The world of gynecology is not a fun place for women such as myself. It can be pretty tough to find a physician willing to take a holistic approach in treating health/fertility issues.
From the start, I had irregular cycles. When I was in middle school, it was attributed to my body adjusting to the fertile years of my life. When I was in high school, I was told that cycling 3-4 times a year was normal enough not to be concerned. When I was in college and still could go as long as six months without a complete cycle and had sudden weight gain, I was lying about my sexual activities or needed to be on birth control to “even me out”. It seemed that every physician I saw was unable or unwilling to diagnose or treat my cycle irregularity. I felt as though every gynecologist thought I was liar. I put my health on the back burner and tried to ignore the problems I was experiencing. If no one was able to give me a reason why my body wasn’t normal, then there is nothing wrong, right?
The game changer came when I discovered there were “symptoms” of fertility, and that these same “symptoms” are a wealth of information. For instance, my scattered waking temperatures indicate a lack of ovulation. My irregular cycling was indicative of hormone imbalance. Hormonal birth control may have prompted my body to cycle more regularly, but it also would have masked the underlying health issues that needed to be treated. I researched gynecologists in my area that recognized the signs of fertility and were familiar with temp charts, etc. Within a few months, I had all the answers I needed and more. My physician was able to diagnose me and we created a treatment plan that addressed the underlying causes of the cycle irregularity. This treatment plan not only shortened my average cycle length, but it spurred ovulation as well. I learned how fertility issues or irregular cycles had other health consequences that were not just about whether or not I could have a baby. (If you are interested in learning about my experience with Polycystic Ovarian Syndrome, click here.)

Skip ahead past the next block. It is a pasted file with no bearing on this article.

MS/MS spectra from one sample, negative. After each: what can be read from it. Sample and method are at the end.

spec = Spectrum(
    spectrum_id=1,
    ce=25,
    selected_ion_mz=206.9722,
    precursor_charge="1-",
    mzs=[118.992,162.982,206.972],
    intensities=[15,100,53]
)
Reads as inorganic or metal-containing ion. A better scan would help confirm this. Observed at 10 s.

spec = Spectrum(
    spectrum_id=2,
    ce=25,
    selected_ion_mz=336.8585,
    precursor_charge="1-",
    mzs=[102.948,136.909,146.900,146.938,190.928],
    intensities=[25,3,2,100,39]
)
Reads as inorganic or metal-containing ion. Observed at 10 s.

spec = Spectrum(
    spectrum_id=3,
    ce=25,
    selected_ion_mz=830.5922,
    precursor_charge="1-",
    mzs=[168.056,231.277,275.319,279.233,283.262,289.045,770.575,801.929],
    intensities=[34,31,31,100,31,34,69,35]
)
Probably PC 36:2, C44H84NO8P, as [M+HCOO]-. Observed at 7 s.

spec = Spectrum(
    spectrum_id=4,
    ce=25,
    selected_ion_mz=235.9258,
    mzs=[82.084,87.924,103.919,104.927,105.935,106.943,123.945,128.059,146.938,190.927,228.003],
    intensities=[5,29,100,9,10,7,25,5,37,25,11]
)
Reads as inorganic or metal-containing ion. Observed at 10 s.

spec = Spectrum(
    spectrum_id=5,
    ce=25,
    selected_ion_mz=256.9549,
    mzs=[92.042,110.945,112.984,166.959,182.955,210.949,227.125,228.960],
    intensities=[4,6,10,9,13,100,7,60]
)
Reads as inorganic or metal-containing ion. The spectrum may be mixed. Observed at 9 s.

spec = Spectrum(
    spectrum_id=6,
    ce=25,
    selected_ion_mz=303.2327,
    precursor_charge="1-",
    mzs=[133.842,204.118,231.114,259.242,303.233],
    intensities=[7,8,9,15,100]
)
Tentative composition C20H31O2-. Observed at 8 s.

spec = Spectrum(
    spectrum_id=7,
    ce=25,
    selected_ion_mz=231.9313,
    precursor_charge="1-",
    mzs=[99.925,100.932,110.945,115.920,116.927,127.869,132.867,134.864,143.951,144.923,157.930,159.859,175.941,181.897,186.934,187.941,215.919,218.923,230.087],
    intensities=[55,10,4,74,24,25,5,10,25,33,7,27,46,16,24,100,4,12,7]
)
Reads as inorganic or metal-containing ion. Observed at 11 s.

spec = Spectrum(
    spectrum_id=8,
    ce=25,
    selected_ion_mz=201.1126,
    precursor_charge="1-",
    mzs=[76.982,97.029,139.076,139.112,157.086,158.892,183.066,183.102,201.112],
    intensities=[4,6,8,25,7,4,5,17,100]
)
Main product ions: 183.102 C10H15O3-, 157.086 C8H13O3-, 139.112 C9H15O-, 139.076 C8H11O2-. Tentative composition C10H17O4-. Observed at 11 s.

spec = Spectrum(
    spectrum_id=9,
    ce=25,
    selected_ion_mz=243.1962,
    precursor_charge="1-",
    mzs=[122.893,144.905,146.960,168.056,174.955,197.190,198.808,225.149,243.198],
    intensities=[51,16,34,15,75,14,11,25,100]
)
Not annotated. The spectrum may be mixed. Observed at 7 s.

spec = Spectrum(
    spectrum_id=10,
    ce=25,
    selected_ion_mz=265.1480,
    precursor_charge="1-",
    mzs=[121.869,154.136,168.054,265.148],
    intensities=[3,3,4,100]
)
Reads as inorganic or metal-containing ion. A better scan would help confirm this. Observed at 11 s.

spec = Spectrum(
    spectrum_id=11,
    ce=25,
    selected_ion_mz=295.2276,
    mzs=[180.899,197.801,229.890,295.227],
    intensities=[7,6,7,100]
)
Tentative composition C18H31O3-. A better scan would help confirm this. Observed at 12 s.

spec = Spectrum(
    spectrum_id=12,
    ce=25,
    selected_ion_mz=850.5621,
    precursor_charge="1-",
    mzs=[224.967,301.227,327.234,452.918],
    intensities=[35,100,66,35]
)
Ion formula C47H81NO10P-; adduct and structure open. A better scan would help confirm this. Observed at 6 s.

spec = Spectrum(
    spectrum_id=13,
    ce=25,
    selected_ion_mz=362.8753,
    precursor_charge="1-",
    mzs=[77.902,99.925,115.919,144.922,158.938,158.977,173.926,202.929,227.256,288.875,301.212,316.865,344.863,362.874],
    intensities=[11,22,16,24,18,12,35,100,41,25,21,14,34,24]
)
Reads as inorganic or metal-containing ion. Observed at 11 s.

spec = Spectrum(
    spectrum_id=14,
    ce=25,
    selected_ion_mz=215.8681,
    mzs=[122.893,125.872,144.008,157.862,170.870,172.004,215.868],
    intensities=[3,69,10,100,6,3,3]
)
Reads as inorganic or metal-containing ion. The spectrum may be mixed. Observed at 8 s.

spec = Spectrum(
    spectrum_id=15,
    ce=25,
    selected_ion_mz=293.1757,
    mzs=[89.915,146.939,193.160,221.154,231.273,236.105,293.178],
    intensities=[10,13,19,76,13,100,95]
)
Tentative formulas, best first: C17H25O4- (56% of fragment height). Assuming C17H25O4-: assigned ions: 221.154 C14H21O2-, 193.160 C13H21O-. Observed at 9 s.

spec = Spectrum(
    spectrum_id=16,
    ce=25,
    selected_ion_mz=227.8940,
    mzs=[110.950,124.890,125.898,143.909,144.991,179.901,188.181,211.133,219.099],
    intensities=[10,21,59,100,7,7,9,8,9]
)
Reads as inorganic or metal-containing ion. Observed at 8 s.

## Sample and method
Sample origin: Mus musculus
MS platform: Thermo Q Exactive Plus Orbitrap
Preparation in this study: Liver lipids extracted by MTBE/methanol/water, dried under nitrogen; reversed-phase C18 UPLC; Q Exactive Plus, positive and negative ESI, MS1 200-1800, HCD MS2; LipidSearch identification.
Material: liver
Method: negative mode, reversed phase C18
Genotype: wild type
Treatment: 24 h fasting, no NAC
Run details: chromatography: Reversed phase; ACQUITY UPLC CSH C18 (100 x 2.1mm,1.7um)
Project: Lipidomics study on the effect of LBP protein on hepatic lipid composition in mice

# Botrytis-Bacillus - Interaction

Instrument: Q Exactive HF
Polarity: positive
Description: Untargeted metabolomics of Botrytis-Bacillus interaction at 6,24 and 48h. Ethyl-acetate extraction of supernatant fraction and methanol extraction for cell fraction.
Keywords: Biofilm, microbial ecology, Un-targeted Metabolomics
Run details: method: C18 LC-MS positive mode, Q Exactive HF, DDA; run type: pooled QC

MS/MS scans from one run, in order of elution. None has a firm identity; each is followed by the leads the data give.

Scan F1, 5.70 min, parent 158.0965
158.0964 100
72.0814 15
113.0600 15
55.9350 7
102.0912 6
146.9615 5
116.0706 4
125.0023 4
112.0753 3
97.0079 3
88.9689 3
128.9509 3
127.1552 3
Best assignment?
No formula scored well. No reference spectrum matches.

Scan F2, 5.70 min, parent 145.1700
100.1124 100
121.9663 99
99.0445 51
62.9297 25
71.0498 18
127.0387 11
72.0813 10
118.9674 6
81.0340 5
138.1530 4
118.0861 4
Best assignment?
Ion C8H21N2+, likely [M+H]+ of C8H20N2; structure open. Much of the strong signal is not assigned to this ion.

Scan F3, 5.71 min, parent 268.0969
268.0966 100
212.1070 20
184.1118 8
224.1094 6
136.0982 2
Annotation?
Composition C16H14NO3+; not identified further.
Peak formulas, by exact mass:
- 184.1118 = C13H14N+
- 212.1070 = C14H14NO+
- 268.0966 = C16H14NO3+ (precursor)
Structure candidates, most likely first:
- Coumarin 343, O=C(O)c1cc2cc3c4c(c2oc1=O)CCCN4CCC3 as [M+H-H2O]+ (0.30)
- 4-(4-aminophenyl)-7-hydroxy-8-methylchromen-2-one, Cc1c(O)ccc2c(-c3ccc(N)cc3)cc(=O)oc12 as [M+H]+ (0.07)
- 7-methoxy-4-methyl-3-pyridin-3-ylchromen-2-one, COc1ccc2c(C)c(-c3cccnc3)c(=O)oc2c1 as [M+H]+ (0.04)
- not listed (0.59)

The best part about treating my irregular cycles? The health issues that were a direct result were also corrected: I was able to gain control of my weight again, I had a clear understanding of insulin resistance and how to best control it, and I just felt better. It was not just about potentially getting pregnant or not getting pregnant. Treating the hormone imbalance and the insulin resistance enables me to address health concerns beyond fertility: holistic care. The more I learn and understand about my body, the more I feel at peace with “my normal.” I learn what is normal for me and how to make sense of what my body is telling me.
My own struggle with health and fertility is one of the many reasons why I support the type of care for which The Guiding Star Project advocates. I want other women to have an easier time finding a physician that can help them learn about their body. Preventative care is really important for many reasons, but I might have been able to save myself some struggles had I been given the tools to monitor my health sooner. The GSP vision seeks to encourage women to have the tools they need to make informed decisions about their bodies. From my perspective, this type of care promotes and fosters trust between women and the physicians they see. Women deserve holistic care, and real solutions to health problems, not band-aid medicine, or treatments that mask the underlying issue.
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